A Republican senator has introduced a bill aimed at stopping censorship on social-media platforms based on political ideologies.
Sponsored by freshman Sen. Josh Hawley, R-Mo., the Ending Support for Internet Censorship Act seeks to remove protections granted by Section 230 of the Communications Decency Act from platforms that don’t act with neutrality toward political views, reports the Gateway Pundit
The law currently does not view social-media platforms as publishers, meaning they are not responsible for user-posted content.
But platforms such as Facebook and Twitter regularly are accused of taking a particular, usually left-leaning, editorial stance by removing posts with certain conservative viewpoints and banning conservative members.
If Hawley’s bill becomes law, the platforms would be required to adhere to the First Amendment if they want to maintain their waiver from liability under the Communications Decency Act.
“With Section 230, tech companies get a sweetheart deal that no other industry enjoys: complete exemption from traditional publisher liability in exchange for providing a forum free of political censorship,” Hawley said. “Unfortunately, and unsurprisingly, big tech has failed to hold up its end of the bargain.”
The bill would not affect platforms with fewer than 30 million monthly users or less than $500 million in global annual revenue. Facebook, Google, Twitter and YouTube would be subject to it.
Hawley said there’s “a growing list of evidence that shows big tech companies making editorial decisions to censor viewpoints they disagree with.”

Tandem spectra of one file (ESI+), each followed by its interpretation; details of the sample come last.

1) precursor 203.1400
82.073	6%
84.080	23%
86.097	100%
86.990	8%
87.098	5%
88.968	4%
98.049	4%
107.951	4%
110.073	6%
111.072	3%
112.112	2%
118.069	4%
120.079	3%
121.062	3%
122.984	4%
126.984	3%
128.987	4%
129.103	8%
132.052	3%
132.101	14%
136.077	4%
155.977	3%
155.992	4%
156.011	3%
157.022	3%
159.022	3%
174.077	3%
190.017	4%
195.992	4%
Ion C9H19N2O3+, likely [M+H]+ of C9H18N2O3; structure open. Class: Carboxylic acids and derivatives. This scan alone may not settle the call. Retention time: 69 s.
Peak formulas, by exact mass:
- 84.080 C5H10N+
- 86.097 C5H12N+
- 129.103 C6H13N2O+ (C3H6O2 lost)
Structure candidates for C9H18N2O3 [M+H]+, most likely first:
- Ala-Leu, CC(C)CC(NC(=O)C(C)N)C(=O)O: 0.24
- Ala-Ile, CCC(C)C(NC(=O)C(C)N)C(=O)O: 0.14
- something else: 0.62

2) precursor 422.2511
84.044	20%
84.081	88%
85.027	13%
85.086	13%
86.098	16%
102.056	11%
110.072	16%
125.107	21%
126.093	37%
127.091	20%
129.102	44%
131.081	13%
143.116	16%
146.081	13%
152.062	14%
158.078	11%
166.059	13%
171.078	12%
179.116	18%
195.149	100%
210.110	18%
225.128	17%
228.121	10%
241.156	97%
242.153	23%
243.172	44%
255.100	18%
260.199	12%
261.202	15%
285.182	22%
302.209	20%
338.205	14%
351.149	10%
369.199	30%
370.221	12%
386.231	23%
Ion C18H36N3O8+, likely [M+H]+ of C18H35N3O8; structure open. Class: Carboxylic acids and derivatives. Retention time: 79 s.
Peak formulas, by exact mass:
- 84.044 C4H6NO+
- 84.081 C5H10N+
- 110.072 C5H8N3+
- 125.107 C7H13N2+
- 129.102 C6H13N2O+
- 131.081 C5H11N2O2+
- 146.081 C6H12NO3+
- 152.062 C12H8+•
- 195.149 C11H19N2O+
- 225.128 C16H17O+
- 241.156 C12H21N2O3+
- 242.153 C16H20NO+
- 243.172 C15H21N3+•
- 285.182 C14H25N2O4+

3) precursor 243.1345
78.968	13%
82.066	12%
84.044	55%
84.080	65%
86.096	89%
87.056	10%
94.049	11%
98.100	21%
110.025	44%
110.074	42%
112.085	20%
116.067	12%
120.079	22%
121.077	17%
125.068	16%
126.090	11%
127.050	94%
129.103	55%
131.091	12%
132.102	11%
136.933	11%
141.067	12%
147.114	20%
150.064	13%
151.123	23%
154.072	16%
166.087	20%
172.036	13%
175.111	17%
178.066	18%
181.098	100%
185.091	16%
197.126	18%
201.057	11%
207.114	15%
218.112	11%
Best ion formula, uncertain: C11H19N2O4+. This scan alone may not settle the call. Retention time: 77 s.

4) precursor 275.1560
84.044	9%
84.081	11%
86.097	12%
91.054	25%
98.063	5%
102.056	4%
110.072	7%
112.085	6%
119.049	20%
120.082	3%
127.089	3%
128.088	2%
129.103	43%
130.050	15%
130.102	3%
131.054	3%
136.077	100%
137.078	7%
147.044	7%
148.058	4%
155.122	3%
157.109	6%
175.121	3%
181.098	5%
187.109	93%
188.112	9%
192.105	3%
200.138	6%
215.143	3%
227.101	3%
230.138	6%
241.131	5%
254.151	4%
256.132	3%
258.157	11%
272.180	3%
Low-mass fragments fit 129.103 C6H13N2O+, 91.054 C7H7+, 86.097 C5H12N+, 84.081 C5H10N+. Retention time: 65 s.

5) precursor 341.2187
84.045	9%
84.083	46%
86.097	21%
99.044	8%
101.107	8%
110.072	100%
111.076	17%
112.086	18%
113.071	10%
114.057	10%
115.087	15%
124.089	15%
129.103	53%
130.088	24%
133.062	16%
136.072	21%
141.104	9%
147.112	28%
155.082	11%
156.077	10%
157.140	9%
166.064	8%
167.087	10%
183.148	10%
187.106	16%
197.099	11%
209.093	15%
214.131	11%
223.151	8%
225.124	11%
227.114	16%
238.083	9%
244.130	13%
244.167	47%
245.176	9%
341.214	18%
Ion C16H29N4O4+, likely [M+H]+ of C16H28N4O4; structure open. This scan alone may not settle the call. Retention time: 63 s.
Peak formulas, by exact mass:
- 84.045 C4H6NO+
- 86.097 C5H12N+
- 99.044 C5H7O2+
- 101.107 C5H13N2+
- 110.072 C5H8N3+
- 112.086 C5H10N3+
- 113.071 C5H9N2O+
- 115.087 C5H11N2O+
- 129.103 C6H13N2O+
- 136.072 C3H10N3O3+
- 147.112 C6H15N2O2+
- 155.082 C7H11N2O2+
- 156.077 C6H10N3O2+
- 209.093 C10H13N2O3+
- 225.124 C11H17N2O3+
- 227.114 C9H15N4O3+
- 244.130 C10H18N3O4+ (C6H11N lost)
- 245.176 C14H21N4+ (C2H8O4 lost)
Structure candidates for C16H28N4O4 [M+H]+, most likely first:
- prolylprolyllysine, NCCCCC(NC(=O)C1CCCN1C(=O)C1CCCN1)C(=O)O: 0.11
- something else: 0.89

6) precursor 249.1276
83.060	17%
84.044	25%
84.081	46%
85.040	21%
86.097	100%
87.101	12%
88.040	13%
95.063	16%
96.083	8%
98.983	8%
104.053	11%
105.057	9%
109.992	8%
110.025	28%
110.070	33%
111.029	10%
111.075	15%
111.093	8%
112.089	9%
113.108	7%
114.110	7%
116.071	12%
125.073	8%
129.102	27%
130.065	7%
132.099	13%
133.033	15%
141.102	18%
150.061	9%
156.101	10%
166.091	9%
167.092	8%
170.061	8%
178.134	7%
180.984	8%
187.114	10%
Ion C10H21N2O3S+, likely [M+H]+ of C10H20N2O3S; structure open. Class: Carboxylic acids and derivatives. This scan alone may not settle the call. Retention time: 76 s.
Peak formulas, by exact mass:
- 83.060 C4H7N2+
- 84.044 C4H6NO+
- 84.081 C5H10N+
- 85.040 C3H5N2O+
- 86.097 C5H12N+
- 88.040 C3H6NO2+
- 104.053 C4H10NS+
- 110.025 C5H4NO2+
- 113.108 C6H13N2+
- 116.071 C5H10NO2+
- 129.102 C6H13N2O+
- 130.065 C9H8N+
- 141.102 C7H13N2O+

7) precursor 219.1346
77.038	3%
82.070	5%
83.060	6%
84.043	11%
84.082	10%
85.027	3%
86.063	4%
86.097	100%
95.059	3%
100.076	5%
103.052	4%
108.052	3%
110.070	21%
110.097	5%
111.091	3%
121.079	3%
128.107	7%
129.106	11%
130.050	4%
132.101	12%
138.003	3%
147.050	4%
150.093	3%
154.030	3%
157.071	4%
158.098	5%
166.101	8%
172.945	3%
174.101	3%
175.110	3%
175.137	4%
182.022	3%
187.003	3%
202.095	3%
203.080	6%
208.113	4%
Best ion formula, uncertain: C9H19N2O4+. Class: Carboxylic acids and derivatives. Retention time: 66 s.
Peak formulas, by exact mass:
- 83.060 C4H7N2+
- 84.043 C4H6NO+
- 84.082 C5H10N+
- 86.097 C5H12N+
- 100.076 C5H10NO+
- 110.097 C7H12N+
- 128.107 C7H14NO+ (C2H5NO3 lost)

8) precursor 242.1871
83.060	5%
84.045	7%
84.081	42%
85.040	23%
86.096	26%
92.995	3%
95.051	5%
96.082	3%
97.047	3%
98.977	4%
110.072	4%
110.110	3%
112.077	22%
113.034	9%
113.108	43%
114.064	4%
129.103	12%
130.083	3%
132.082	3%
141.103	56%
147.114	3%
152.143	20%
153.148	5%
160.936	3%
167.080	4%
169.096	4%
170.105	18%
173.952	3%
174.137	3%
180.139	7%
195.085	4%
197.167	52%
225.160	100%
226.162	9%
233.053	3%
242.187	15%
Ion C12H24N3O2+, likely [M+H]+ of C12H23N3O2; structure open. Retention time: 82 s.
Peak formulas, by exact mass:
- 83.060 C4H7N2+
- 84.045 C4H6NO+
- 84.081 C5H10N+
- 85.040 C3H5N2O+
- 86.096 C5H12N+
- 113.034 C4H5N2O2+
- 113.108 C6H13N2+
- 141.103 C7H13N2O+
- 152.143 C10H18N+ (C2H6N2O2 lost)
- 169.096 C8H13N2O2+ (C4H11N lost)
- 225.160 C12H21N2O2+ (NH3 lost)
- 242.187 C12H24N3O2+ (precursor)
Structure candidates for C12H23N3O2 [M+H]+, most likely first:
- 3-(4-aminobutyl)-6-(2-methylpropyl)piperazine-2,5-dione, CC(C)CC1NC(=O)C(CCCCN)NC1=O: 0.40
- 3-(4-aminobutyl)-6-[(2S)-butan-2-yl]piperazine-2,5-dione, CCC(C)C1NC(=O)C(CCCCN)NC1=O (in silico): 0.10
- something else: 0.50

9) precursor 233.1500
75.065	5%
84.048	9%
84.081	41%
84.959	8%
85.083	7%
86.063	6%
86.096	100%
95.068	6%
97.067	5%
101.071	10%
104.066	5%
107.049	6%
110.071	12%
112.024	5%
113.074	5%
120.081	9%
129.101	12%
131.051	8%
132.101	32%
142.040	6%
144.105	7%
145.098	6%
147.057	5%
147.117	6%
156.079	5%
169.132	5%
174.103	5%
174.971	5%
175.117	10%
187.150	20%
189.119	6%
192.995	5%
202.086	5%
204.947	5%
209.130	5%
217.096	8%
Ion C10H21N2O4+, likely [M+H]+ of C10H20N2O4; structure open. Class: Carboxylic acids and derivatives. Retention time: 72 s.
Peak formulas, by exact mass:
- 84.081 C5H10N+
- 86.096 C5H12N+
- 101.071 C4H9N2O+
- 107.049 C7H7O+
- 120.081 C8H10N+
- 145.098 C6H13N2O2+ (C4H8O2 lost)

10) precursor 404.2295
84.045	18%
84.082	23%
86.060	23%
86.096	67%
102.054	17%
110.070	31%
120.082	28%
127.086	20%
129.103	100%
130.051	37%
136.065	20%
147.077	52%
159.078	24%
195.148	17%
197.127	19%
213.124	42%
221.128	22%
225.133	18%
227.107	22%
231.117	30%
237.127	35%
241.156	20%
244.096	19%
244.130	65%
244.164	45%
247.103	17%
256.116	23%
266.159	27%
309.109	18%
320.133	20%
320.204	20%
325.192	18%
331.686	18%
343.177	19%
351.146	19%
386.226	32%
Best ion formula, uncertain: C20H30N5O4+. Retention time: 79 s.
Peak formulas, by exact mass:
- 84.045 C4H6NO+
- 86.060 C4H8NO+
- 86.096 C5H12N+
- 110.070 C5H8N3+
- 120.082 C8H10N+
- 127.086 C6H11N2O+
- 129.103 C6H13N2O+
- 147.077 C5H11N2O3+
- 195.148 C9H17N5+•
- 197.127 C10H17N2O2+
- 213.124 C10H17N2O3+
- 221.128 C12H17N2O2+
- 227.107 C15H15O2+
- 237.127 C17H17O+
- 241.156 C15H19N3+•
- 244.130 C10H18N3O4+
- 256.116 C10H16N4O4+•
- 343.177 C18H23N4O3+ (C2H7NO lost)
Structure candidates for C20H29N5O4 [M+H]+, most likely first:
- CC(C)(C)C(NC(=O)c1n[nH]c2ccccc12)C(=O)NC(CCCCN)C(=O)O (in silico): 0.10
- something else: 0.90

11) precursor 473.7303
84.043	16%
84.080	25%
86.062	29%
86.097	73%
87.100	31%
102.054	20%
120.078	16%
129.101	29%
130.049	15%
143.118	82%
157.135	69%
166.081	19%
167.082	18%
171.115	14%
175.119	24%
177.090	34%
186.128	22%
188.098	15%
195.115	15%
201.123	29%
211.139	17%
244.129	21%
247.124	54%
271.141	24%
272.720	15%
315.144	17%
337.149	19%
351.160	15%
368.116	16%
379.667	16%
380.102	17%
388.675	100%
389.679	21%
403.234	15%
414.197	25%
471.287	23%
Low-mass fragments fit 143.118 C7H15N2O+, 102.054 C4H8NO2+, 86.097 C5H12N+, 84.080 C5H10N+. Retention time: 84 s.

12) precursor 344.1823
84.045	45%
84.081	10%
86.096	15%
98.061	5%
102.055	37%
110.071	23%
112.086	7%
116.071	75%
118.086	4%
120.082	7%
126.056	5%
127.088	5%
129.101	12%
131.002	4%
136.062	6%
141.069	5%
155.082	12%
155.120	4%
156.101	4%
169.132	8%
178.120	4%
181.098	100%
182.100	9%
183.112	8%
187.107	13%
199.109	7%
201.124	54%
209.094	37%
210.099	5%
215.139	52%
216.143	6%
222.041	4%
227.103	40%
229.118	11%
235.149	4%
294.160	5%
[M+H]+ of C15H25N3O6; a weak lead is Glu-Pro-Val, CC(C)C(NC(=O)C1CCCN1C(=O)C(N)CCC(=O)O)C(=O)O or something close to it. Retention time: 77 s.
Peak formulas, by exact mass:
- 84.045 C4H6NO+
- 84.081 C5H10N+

“Even worse, the entire process is shrouded in secrecy because these companies refuse to make their protocols public,” he said. “This legislation simply states that if the tech giants want to keep their government-granted immunity, they must bring transparency and accountability to their editorial processes and prove that they don’t discriminate.”
The bill would require the tech giants to submit to an audit every two years to prove to the Federal Trade Commission that they are acting neutrally.
The Internet Association, which lobbies for Facebook and Google, opposes the bill, contending it “forces platforms to make an impossible choice: either host reprehensible, but First Amendment protected speech, or lose legal protections that allow them to moderate illegal content like human trafficking and violent extremism.”
“That shouldn’t be a tradeoff,” the Internet Association’s president and CEO, Michael Beckerman.
The Gateway Pundit pointed out that Hawley’s bill seeks only to protect free and legal speech, which would not include human trafficking.